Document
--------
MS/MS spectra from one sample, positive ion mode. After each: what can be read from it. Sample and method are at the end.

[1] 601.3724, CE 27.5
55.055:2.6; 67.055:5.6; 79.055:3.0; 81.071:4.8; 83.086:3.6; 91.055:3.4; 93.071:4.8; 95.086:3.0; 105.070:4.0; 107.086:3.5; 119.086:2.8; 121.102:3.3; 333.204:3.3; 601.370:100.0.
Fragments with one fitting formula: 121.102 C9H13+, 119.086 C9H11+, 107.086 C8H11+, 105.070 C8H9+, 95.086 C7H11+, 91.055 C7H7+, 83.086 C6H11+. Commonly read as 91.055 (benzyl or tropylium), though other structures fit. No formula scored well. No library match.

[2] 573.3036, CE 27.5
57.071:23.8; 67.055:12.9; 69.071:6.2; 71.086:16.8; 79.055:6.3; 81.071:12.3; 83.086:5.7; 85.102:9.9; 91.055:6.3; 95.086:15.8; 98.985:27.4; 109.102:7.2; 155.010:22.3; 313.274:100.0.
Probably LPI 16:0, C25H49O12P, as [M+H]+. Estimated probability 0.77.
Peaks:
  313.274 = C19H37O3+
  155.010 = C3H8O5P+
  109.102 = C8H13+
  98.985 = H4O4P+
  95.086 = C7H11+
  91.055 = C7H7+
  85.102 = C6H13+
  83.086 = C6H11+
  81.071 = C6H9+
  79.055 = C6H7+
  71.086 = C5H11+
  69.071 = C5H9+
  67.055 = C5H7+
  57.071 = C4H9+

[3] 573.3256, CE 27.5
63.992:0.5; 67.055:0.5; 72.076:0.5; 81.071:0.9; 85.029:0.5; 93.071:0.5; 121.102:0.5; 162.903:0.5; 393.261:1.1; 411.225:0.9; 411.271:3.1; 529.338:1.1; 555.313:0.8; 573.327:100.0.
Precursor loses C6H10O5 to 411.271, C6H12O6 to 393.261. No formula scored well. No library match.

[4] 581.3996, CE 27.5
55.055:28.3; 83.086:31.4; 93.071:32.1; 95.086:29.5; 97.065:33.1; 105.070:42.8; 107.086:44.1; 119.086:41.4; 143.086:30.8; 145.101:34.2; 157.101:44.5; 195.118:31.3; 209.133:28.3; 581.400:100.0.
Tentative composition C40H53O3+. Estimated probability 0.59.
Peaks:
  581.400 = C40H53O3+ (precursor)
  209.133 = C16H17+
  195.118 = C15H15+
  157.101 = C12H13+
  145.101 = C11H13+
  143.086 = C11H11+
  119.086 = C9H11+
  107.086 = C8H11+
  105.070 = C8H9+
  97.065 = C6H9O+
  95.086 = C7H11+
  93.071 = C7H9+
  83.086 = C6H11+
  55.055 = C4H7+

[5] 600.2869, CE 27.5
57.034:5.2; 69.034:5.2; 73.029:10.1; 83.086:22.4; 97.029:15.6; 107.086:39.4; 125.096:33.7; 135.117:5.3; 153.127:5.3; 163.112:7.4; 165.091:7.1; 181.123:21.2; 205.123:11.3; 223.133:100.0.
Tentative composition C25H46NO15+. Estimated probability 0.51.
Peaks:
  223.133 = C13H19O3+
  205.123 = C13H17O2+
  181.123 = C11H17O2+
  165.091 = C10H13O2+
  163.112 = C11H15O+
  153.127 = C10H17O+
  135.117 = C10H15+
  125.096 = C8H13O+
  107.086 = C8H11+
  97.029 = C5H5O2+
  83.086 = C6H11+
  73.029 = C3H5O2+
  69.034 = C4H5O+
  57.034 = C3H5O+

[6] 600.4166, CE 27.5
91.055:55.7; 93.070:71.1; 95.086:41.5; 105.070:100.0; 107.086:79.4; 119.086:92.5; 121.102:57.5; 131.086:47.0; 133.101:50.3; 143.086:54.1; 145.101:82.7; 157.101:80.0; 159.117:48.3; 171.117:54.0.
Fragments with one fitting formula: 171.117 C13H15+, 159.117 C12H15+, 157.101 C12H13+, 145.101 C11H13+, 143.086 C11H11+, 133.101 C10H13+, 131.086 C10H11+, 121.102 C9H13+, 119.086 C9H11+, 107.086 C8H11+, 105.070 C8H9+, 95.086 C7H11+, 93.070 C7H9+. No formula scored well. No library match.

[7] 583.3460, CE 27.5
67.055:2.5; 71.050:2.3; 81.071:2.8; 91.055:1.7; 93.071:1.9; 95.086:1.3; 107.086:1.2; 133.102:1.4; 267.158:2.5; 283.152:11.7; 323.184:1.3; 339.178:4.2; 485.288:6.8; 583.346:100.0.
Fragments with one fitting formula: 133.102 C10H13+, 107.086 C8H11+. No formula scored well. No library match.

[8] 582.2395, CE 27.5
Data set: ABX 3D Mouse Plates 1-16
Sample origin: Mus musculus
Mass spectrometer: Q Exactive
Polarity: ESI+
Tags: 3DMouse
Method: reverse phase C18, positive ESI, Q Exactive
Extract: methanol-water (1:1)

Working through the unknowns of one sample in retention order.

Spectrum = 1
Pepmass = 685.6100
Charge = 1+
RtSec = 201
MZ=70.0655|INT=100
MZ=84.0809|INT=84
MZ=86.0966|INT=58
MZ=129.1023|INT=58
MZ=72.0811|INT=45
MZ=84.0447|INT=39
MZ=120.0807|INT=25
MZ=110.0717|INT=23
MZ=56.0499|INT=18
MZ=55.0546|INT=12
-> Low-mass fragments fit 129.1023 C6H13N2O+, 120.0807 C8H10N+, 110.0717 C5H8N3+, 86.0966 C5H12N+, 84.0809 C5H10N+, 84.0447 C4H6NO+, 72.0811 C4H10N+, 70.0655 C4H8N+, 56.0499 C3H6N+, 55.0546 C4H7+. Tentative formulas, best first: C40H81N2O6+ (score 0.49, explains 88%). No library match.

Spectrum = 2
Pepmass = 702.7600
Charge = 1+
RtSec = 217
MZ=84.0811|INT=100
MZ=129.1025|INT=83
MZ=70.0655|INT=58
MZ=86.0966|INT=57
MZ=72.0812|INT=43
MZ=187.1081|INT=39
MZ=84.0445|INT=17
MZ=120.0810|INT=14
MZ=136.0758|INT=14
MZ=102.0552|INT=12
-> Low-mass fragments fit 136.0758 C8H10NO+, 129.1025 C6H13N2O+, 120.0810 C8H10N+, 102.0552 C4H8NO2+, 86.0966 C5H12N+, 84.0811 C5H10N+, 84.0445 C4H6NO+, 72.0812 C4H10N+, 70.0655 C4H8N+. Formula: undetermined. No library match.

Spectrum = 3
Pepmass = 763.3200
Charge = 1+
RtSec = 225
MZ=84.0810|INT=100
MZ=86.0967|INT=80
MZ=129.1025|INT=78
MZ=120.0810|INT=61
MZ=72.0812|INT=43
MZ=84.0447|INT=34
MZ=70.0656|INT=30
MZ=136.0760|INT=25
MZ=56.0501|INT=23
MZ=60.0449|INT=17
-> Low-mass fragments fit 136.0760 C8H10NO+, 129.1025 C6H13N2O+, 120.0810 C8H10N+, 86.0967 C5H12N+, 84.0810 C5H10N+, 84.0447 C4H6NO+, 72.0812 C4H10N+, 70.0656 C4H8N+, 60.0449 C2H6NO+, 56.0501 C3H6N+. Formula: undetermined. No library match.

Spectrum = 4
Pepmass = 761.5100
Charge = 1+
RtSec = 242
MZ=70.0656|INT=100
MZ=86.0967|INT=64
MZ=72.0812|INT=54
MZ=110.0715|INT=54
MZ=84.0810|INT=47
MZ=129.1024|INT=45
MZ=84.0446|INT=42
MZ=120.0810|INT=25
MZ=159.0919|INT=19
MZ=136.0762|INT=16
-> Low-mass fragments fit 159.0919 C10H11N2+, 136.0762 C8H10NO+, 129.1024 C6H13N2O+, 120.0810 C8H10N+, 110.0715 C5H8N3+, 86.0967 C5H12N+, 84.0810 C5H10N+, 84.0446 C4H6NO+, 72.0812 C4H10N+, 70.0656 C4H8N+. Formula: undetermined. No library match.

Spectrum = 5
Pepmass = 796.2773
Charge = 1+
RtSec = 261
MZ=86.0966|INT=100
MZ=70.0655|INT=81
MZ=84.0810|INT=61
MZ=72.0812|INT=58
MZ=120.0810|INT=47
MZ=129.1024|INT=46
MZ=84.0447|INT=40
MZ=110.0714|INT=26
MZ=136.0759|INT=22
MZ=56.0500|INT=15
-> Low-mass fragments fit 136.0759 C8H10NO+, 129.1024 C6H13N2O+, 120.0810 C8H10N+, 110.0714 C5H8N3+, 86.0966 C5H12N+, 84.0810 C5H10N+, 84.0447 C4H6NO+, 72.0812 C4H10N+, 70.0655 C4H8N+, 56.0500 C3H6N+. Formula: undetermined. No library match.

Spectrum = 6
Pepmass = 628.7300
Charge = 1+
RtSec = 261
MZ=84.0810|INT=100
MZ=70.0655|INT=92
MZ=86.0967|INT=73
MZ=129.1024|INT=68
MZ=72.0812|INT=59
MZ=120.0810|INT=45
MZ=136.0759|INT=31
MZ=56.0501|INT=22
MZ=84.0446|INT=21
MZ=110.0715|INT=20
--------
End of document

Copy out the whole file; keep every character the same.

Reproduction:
MS/MS spectra from one sample, positive ion mode. After each: what can be read from it. Sample and method are at the end.

[1] 601.3724, CE 27.5
55.055:2.6; 67.055:5.6; 79.055:3.0; 81.071:4.8; 83.086:3.6; 91.055:3.4; 93.071:4.8; 95.086:3.0; 105.070:4.0; 107.086:3.5; 119.086:2.8; 121.102:3.3; 333.204:3.3; 601.370:100.0.
Fragments with one fitting formula: 121.102 C9H13+, 119.086 C9H11+, 107.086 C8H11+, 105.070 C8H9+, 95.086 C7H11+, 91.055 C7H7+, 83.086 C6H11+. Commonly read as 91.055 (benzyl or tropylium), though other structures fit. No formula scored well. No library match.

[2] 573.3036, CE 27.5
57.071:23.8; 67.055:12.9; 69.071:6.2; 71.086:16.8; 79.055:6.3; 81.071:12.3; 83.086:5.7; 85.102:9.9; 91.055:6.3; 95.086:15.8; 98.985:27.4; 109.102:7.2; 155.010:22.3; 313.274:100.0.
Probably LPI 16:0, C25H49O12P, as [M+H]+. Estimated probability 0.77.
Peaks:
  313.274 = C19H37O3+
  155.010 = C3H8O5P+
  109.102 = C8H13+
  98.985 = H4O4P+
  95.086 = C7H11+
  91.055 = C7H7+
  85.102 = C6H13+
  83.086 = C6H11+
  81.071 = C6H9+
  79.055 = C6H7+
  71.086 = C5H11+
  69.071 = C5H9+
  67.055 = C5H7+
  57.071 = C4H9+

[3] 573.3256, CE 27.5
63.992:0.5; 67.055:0.5; 72.076:0.5; 81.071:0.9; 85.029:0.5; 93.071:0.5; 121.102:0.5; 162.903:0.5; 393.261:1.1; 411.225:0.9; 411.271:3.1; 529.338:1.1; 555.313:0.8; 573.327:100.0.
Precursor loses C6H10O5 to 411.271, C6H12O6 to 393.261. No formula scored well. No library match.

[4] 581.3996, CE 27.5
55.055:28.3; 83.086:31.4; 93.071:32.1; 95.086:29.5; 97.065:33.1; 105.070:42.8; 107.086:44.1; 119.086:41.4; 143.086:30.8; 145.101:34.2; 157.101:44.5; 195.118:31.3; 209.133:28.3; 581.400:100.0.
Tentative composition C40H53O3+. Estimated probability 0.59.
Peaks:
  581.400 = C40H53O3+ (precursor)
  209.133 = C16H17+
  195.118 = C15H15+
  157.101 = C12H13+
  145.101 = C11H13+
  143.086 = C11H11+
  119.086 = C9H11+
  107.086 = C8H11+
  105.070 = C8H9+
  97.065 = C6H9O+
  95.086 = C7H11+
  93.071 = C7H9+
  83.086 = C6H11+
  55.055 = C4H7+

[5] 600.2869, CE 27.5
57.034:5.2; 69.034:5.2; 73.029:10.1; 83.086:22.4; 97.029:15.6; 107.086:39.4; 125.096:33.7; 135.117:5.3; 153.127:5.3; 163.112:7.4; 165.091:7.1; 181.123:21.2; 205.123:11.3; 223.133:100.0.
Tentative composition C25H46NO15+. Estimated probability 0.51.
Peaks:
  223.133 = C13H19O3+
  205.123 = C13H17O2+
  181.123 = C11H17O2+
  165.091 = C10H13O2+
  163.112 = C11H15O+
  153.127 = C10H17O+
  135.117 = C10H15+
  125.096 = C8H13O+
  107.086 = C8H11+
  97.029 = C5H5O2+
  83.086 = C6H11+
  73.029 = C3H5O2+
  69.034 = C4H5O+
  57.034 = C3H5O+

[6] 600.4166, CE 27.5
91.055:55.7; 93.070:71.1; 95.086:41.5; 105.070:100.0; 107.086:79.4; 119.086:92.5; 121.102:57.5; 131.086:47.0; 133.101:50.3; 143.086:54.1; 145.101:82.7; 157.101:80.0; 159.117:48.3; 171.117:54.0.
Fragments with one fitting formula: 171.117 C13H15+, 159.117 C12H15+, 157.101 C12H13+, 145.101 C11H13+, 143.086 C11H11+, 133.101 C10H13+, 131.086 C10H11+, 121.102 C9H13+, 119.086 C9H11+, 107.086 C8H11+, 105.070 C8H9+, 95.086 C7H11+, 93.070 C7H9+. No formula scored well. No library match.

[7] 583.3460, CE 27.5
67.055:2.5; 71.050:2.3; 81.071:2.8; 91.055:1.7; 93.071:1.9; 95.086:1.3; 107.086:1.2; 133.102:1.4; 267.158:2.5; 283.152:11.7; 323.184:1.3; 339.178:4.2; 485.288:6.8; 583.346:100.0.
Fragments with one fitting formula: 133.102 C10H13+, 107.086 C8H11+. No formula scored well. No library match.

[8] 582.2395, CE 27.5
Data set: ABX 3D Mouse Plates 1-16
Sample origin: Mus musculus
Mass spectrometer: Q Exactive
Polarity: ESI+
Tags: 3DMouse
Method: reverse phase C18, positive ESI, Q Exactive
Extract: methanol-water (1:1)

Working through the unknowns of one sample in retention order.

Spectrum = 1
Pepmass = 685.6100
Charge = 1+
RtSec = 201
MZ=70.0655|INT=100
MZ=84.0809|INT=84
MZ=86.0966|INT=58
MZ=129.1023|INT=58
MZ=72.0811|INT=45
MZ=84.0447|INT=39
MZ=120.0807|INT=25
MZ=110.0717|INT=23
MZ=56.0499|INT=18
MZ=55.0546|INT=12
-> Low-mass fragments fit 129.1023 C6H13N2O+, 120.0807 C8H10N+, 110.0717 C5H8N3+, 86.0966 C5H12N+, 84.0809 C5H10N+, 84.0447 C4H6NO+, 72.0811 C4H10N+, 70.0655 C4H8N+, 56.0499 C3H6N+, 55.0546 C4H7+. Tentative formulas, best first: C40H81N2O6+ (score 0.49, explains 88%). No library match.

Spectrum = 2
Pepmass = 702.7600
Charge = 1+
RtSec = 217
MZ=84.0811|INT=100
MZ=129.1025|INT=83
MZ=70.0655|INT=58
MZ=86.0966|INT=57
MZ=72.0812|INT=43
MZ=187.1081|INT=39
MZ=84.0445|INT=17
MZ=120.0810|INT=14
MZ=136.0758|INT=14
MZ=102.0552|INT=12
-> Low-mass fragments fit 136.0758 C8H10NO+, 129.1025 C6H13N2O+, 120.0810 C8H10N+, 102.0552 C4H8NO2+, 86.0966 C5H12N+, 84.0811 C5H10N+, 84.0445 C4H6NO+, 72.0812 C4H10N+, 70.0655 C4H8N+. Formula: undetermined. No library match.

Spectrum = 3
Pepmass = 763.3200
Charge = 1+
RtSec = 225
MZ=84.0810|INT=100
MZ=86.0967|INT=80
MZ=129.1025|INT=78
MZ=120.0810|INT=61
MZ=72.0812|INT=43
MZ=84.0447|INT=34
MZ=70.0656|INT=30
MZ=136.0760|INT=25
MZ=56.0501|INT=23
MZ=60.0449|INT=17
-> Low-mass fragments fit 136.0760 C8H10NO+, 129.1025 C6H13N2O+, 120.0810 C8H10N+, 86.0967 C5H12N+, 84.0810 C5H10N+, 84.0447 C4H6NO+, 72.0812 C4H10N+, 70.0656 C4H8N+, 60.0449 C2H6NO+, 56.0501 C3H6N+. Formula: undetermined. No library match.

Spectrum = 4
Pepmass = 761.5100
Charge = 1+
RtSec = 242
MZ=70.0656|INT=100
MZ=86.0967|INT=64
MZ=72.0812|INT=54
MZ=110.0715|INT=54
MZ=84.0810|INT=47
MZ=129.1024|INT=45
MZ=84.0446|INT=42
MZ=120.0810|INT=25
MZ=159.0919|INT=19
MZ=136.0762|INT=16
-> Low-mass fragments fit 159.0919 C10H11N2+, 136.0762 C8H10NO+, 129.1024 C6H13N2O+, 120.0810 C8H10N+, 110.0715 C5H8N3+, 86.0967 C5H12N+, 84.0810 C5H10N+, 84.0446 C4H6NO+, 72.0812 C4H10N+, 70.0656 C4H8N+. Formula: undetermined. No library match.

Spectrum = 5
Pepmass = 796.2773
Charge = 1+
RtSec = 261
MZ=86.0966|INT=100
MZ=70.0655|INT=81
MZ=84.0810|INT=61
MZ=72.0812|INT=58
MZ=120.0810|INT=47
MZ=129.1024|INT=46
MZ=84.0447|INT=40
MZ=110.0714|INT=26
MZ=136.0759|INT=22
MZ=56.0500|INT=15
-> Low-mass fragments fit 136.0759 C8H10NO+, 129.1024 C6H13N2O+, 120.0810 C8H10N+, 110.0714 C5H8N3+, 86.0966 C5H12N+, 84.0810 C5H10N+, 84.0447 C4H6NO+, 72.0812 C4H10N+, 70.0655 C4H8N+, 56.0500 C3H6N+. Formula: undetermined. No library match.

Spectrum = 6
Pepmass = 628.7300
Charge = 1+
RtSec = 261
MZ=84.0810|INT=100
MZ=70.0655|INT=92
MZ=86.0967|INT=73
MZ=129.1024|INT=68
MZ=72.0812|INT=59
MZ=120.0810|INT=45
MZ=136.0759|INT=31
MZ=56.0501|INT=22
MZ=84.0446|INT=21
MZ=110.0715|INT=20